May 15, 2019

In today’s blog, we sought the viewpoint of your everyday user.  We pride ourselves on being an employee-centric security awareness training provider, so what better opinion than the exact people we’re all trying to help.

Who knows, we might make this a regular thing.

You, your computer and your awareness

I’m an ordinary, everyday employee within my organisation.  And, I use computers at work – a lot.

We probably all do, these days. It’s nearly impossible to communicate without them, and it’s hard to keep up with how fast this kind of technology changes.

Throughout my working life – and computers have been ubiquitous throughout… I’m not that old – I’ve noticed a trend; when I first started work there wasn’t any kind of training on the dos and don’ts of using IT at work. Gradually, and I presume because of problems that were cropping up in real life, some training emerged around what you could call ‘computer etiquette’; don’t send dodgy pictures on work computers, basically. Don’t look at any websites you wouldn’t want your boss to see you looking at.

We know now, of course, that wherever there’s a channel for communication, someone out there will try and use that to get money, or to create some kind of mischief.

When did you first come aware of security awareness training?

I think employers learnt from experience, theirs or others’, and started drilling cyber-security awareness into us. It seems like it’s just another of the important, practical skills for life that we didn’t learn at school. What I did learn at school, however, is that there are a few different learning styles, and so I can see how it must be difficult to present training in a way that will appeal to everyone, and really stick with them.

Do you consider security awareness training to be important, or a hindrance?

Actually, cyber-security awareness is incredibly important; you don’t have to look far to find news stories about businesses losing millions to hackers and scams, politicians leaving unencrypted laptops full of sensitive information on trains, cyber-terrorism, even attacks on hospitals or vulnerable individuals.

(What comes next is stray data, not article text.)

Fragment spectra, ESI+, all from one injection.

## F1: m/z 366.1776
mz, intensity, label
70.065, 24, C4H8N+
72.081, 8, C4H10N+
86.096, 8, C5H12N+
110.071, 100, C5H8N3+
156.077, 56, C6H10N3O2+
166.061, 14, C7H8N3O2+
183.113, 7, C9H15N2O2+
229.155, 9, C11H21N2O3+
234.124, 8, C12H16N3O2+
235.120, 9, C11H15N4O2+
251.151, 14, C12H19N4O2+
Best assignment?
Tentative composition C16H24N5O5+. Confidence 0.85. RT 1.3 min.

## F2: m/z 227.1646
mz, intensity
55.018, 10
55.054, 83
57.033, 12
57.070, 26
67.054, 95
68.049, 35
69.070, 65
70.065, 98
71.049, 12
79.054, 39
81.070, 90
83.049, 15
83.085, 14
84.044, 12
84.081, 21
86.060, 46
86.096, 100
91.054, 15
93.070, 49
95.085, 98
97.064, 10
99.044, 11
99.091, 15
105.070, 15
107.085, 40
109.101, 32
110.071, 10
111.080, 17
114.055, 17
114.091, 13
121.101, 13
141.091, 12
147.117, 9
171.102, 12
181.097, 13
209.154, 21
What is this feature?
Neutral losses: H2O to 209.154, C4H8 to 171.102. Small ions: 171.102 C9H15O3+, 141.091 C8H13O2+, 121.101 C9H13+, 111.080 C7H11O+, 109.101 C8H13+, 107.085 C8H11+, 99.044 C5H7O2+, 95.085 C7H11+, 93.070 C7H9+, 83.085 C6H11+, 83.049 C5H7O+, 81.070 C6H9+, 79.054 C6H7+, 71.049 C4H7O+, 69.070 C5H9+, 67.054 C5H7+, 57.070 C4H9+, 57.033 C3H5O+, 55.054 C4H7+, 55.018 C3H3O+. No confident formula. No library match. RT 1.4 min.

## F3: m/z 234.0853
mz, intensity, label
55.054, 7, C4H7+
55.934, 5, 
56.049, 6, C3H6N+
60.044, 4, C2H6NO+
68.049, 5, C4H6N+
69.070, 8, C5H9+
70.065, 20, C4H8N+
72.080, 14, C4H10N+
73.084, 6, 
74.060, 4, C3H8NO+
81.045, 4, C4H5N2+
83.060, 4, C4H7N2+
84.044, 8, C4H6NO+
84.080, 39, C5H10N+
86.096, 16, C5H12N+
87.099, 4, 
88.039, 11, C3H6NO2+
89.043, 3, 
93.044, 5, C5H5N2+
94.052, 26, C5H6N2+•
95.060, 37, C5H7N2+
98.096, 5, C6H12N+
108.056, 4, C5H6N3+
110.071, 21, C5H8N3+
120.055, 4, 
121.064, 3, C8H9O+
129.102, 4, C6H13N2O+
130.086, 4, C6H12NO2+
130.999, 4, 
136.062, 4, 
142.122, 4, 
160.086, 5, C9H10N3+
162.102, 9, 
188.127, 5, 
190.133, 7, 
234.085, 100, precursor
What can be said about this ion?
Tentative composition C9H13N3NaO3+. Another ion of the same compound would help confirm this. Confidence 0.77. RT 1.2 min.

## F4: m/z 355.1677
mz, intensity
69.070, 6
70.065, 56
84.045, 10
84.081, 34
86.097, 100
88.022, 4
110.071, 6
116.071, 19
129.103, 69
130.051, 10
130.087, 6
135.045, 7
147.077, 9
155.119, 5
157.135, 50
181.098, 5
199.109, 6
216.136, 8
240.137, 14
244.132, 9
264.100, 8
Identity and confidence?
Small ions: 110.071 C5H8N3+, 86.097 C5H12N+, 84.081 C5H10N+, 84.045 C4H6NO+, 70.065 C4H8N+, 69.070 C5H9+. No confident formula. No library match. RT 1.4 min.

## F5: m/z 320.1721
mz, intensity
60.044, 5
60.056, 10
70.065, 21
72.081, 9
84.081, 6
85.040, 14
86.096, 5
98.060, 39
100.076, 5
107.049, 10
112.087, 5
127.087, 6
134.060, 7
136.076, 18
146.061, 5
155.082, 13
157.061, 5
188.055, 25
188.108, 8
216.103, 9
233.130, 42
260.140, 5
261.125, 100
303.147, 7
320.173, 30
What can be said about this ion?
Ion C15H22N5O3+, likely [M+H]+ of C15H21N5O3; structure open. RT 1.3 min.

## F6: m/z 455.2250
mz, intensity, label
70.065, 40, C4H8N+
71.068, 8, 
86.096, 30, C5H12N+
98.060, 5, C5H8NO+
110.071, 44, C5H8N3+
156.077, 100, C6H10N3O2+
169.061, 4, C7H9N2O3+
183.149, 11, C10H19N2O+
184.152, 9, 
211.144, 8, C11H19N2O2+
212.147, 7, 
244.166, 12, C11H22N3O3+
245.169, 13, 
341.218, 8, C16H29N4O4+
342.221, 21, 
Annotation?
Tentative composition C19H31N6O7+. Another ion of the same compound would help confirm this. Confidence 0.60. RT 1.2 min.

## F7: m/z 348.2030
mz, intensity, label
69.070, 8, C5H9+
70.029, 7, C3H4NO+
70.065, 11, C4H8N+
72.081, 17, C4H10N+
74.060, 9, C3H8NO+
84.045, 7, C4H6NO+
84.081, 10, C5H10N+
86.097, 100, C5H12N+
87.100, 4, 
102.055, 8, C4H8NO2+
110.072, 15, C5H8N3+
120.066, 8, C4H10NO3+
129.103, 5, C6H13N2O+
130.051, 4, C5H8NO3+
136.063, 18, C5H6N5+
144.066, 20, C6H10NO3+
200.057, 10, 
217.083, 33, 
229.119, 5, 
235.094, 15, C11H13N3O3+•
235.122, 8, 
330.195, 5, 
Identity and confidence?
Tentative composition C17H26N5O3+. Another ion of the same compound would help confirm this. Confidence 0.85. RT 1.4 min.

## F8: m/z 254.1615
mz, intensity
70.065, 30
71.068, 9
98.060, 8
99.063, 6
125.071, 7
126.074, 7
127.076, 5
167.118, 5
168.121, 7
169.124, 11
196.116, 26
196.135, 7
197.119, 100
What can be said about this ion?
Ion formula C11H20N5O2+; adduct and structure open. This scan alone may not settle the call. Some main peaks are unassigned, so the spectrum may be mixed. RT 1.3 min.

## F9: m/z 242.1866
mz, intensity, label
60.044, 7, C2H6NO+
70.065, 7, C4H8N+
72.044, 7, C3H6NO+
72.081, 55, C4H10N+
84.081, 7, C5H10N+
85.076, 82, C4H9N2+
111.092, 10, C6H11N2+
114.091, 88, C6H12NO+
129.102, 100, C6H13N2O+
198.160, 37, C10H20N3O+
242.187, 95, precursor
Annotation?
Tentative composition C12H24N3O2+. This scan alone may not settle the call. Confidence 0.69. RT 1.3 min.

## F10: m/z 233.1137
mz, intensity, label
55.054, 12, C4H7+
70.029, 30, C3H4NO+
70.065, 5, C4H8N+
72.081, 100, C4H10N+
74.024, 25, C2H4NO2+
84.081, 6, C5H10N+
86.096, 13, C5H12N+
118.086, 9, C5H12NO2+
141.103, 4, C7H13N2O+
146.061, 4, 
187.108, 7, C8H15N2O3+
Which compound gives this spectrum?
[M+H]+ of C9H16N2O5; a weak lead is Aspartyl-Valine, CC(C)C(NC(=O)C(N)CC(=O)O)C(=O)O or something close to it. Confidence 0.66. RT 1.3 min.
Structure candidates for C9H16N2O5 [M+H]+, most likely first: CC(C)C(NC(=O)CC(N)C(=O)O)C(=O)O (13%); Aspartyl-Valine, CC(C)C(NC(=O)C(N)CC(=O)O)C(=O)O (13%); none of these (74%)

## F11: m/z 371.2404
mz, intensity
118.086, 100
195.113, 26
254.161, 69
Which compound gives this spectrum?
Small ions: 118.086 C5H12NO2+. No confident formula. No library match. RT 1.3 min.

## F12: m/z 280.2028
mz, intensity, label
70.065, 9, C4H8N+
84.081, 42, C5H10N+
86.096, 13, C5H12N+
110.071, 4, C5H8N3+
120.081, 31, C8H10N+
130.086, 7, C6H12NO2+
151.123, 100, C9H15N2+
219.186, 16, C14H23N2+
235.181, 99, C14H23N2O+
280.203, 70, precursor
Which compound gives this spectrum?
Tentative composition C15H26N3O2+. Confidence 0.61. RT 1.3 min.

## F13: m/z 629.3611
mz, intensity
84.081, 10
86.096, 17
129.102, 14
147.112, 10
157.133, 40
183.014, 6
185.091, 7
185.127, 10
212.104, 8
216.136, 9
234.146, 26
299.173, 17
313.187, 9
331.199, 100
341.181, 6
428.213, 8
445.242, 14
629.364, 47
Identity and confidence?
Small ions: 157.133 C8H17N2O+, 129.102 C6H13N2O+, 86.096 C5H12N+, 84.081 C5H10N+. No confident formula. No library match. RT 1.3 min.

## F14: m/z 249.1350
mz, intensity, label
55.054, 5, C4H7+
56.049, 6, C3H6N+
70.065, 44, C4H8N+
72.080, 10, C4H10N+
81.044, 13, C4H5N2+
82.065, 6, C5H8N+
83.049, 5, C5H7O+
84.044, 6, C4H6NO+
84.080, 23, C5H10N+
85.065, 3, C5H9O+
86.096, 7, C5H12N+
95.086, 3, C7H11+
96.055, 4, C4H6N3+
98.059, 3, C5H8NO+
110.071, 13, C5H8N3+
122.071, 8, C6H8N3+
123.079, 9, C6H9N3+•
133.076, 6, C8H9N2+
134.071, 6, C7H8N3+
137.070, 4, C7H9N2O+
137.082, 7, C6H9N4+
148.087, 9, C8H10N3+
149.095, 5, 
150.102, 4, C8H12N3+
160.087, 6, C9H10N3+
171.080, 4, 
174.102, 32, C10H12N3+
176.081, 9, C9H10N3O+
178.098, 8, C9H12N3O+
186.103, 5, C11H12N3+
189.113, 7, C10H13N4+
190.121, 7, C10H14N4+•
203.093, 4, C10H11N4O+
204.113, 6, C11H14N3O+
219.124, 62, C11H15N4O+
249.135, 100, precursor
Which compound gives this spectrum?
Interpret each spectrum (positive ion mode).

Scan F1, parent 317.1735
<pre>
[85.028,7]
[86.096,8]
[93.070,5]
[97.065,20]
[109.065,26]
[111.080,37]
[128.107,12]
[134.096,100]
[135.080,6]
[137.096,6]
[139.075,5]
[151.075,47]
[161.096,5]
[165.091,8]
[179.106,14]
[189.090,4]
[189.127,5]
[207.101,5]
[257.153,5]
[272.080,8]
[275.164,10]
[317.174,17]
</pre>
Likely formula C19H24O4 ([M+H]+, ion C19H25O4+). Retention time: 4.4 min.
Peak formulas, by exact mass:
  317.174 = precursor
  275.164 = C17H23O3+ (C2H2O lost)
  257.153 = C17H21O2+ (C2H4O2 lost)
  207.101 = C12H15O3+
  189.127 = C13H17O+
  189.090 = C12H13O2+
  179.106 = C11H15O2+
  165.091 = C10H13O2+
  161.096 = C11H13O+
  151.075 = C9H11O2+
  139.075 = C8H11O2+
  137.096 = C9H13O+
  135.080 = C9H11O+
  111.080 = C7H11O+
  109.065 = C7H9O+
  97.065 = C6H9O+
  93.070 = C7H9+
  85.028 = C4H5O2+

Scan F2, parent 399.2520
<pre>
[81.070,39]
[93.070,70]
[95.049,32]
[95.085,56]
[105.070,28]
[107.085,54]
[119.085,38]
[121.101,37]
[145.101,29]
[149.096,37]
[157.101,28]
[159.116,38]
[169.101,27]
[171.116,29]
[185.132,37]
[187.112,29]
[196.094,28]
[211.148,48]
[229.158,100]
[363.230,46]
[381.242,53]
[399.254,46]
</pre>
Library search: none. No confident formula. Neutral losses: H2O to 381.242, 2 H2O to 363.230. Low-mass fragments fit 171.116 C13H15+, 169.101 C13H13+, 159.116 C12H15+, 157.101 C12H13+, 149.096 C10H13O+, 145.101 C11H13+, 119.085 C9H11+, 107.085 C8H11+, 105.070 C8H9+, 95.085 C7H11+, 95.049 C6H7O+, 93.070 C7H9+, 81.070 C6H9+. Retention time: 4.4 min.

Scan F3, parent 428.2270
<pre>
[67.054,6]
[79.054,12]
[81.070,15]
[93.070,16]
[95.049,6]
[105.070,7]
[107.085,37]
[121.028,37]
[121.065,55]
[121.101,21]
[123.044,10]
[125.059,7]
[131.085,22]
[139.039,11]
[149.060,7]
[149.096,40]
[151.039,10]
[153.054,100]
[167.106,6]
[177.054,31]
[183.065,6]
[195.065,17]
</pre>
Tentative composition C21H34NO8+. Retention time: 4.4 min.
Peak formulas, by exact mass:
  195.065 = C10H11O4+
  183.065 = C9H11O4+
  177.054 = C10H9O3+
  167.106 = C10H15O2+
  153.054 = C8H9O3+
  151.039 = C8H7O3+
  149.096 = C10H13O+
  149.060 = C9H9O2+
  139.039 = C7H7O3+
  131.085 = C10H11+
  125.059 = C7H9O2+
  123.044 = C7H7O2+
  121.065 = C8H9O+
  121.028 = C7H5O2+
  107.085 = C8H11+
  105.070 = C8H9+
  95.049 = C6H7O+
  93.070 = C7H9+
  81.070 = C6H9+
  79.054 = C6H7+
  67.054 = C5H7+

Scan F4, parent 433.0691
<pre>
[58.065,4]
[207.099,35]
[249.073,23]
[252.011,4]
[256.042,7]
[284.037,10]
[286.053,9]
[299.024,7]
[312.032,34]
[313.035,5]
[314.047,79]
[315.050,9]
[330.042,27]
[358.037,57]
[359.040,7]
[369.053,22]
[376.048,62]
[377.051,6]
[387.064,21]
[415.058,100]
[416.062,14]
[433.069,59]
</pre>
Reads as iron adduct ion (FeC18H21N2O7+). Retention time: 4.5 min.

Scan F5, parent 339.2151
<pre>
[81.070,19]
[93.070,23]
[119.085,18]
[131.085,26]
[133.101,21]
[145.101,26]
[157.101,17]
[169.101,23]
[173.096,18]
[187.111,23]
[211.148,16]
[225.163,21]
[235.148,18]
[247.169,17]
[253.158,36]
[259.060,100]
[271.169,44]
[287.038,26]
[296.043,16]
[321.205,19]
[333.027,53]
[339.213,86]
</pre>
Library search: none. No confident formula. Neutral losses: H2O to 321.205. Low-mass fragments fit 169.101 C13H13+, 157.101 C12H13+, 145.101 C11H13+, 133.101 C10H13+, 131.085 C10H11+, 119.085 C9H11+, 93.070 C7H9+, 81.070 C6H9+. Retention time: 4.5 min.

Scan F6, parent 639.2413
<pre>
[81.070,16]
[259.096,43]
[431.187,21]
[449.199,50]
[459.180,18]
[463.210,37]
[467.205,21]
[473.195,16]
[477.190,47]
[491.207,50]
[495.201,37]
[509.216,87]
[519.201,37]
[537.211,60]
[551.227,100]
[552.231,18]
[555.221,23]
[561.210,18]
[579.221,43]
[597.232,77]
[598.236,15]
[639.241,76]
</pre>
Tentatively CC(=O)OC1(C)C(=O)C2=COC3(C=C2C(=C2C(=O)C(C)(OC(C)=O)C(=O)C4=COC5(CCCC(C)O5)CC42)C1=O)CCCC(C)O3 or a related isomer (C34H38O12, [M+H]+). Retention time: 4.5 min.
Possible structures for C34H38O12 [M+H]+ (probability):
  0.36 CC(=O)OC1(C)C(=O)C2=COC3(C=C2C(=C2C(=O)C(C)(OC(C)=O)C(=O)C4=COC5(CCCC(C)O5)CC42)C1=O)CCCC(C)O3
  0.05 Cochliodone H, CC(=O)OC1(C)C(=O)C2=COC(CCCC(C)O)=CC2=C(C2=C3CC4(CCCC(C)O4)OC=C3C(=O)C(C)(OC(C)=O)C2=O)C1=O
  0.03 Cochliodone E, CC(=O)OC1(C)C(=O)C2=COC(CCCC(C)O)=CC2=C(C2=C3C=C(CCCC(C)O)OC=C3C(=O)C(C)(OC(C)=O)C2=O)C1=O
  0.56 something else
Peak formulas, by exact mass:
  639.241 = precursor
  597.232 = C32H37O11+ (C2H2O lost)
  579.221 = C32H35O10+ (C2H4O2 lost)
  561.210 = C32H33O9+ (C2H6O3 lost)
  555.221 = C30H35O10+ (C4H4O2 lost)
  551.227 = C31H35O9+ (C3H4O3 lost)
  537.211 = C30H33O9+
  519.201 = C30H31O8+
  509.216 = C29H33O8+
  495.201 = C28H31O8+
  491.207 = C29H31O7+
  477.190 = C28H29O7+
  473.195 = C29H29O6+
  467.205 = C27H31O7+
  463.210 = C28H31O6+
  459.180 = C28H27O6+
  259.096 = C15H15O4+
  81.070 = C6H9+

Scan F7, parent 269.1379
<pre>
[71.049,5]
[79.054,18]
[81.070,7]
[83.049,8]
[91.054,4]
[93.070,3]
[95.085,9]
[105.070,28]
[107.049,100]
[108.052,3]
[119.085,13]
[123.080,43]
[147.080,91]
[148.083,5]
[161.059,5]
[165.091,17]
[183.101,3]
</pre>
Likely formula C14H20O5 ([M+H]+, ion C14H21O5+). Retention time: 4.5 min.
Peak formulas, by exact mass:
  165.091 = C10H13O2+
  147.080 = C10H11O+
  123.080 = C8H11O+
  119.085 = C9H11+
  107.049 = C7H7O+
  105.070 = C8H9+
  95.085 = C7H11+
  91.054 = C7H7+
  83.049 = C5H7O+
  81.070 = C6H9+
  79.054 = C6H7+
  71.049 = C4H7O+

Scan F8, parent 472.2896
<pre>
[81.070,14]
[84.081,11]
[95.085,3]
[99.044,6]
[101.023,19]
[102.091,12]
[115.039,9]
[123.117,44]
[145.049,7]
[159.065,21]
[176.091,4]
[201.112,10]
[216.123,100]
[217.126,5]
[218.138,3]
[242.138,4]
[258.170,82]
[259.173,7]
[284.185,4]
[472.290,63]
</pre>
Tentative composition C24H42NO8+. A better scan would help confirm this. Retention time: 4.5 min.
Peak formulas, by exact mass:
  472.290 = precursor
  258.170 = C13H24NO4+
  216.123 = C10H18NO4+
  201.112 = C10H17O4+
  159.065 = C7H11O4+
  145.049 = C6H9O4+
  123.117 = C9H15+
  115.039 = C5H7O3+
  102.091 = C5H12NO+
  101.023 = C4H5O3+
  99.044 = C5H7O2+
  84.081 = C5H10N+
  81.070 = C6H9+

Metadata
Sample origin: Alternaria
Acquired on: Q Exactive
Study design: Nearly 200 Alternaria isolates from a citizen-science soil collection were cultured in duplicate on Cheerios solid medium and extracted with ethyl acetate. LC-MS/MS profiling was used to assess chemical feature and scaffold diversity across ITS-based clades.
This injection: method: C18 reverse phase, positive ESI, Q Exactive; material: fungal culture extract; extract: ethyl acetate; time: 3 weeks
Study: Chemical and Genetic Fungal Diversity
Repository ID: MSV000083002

The really scary thing is that it seems like it’s so easy to be vulnerable to a cyber-security attack. Just a dodgy link in an email – and they can look really convincing – can be enough to shut down huge organisations. Or enough to convince someone to give away their bank details, passwords, virtual and physical access to assets.

It’s clear that security awareness training is essential, and it seems to be part of the training package for new recruits at lots of professional organisations now.

As cyber-crime is adaptive and develops as fast as new technology, there’s a need for regular updates too, added to the mandatory training catalogue. ‘Mandatory training’ elicits a little groan from everyone who hears the words, though. When it’s online training you can sometimes just click through the teaching session really fast and answer a few multiple-choice questions at the end. Job done… or is it?

There has to be a better way than training that feels like a chore, that we rush to get through and don’t really learn anything from.

What makes security awareness work for you?

It has to really stick in your head, right from the start. When just one wrong click can be catastrophic and you get to see real-life consequences.  It has to be relevant to the learner, perhaps with real case studies to humanize the risks and stress the importance of cyber-security. To stress the importance, that is, but not to terrify the user.

There are some examples out there of people losing their jobs or being sued for just one click on a dodgy email, and that doesn’t really seem fair; at least, not if they didn’t get good training that helped them really understand. That idea that just one little thing can have terrible results can be scary, but it can also help the user to understand that what they do is important, and when people feel like they have importance and power – even the power to really mess things up – they’ll pay attention.

What do you think is key to employee engagement, from an end user perspective?

A lot of people- I’m talking from personal experience – can’t always really understand and learn from training in any meaningful, long-lasting way until they see examples and do it themselves, so really good cyber-security training should offer that, and make it fun.

If they can make a kind of sandbox example of a real user interface, that you can almost play through and identify risks, really gamified training, then I think that would help a lot of people learn, and help that training to stick with them.

Interactive training means you have to be focused and actually pay attention to what you’re doing, not just click through slides.

If you’re going to make it so people have to concentrate – and they do have to concentrate – then it really has to be interesting and fun, otherwise that’ll just increase the ‘groan’ factor.

And not too long; there’s only so long you can sit at a computer and learn about the mercenary attacks of faceless cyber-criminals. It’s a bit doom and gloom. Although maybe there’s something in that; it does sound like something from a comic. There ARE criminals who might attack through YOUR emails, and only YOU can stop them. A security awareness program with emphasis on the user as an important line of defence, with a feeling of respect towards the individual user’s vigilance and ability to recognise, report, and stop cyber-crime in its tracks… now THAT’s exciting.

Whilst you’re here, why not check out the trailer for our Interactive Episodes:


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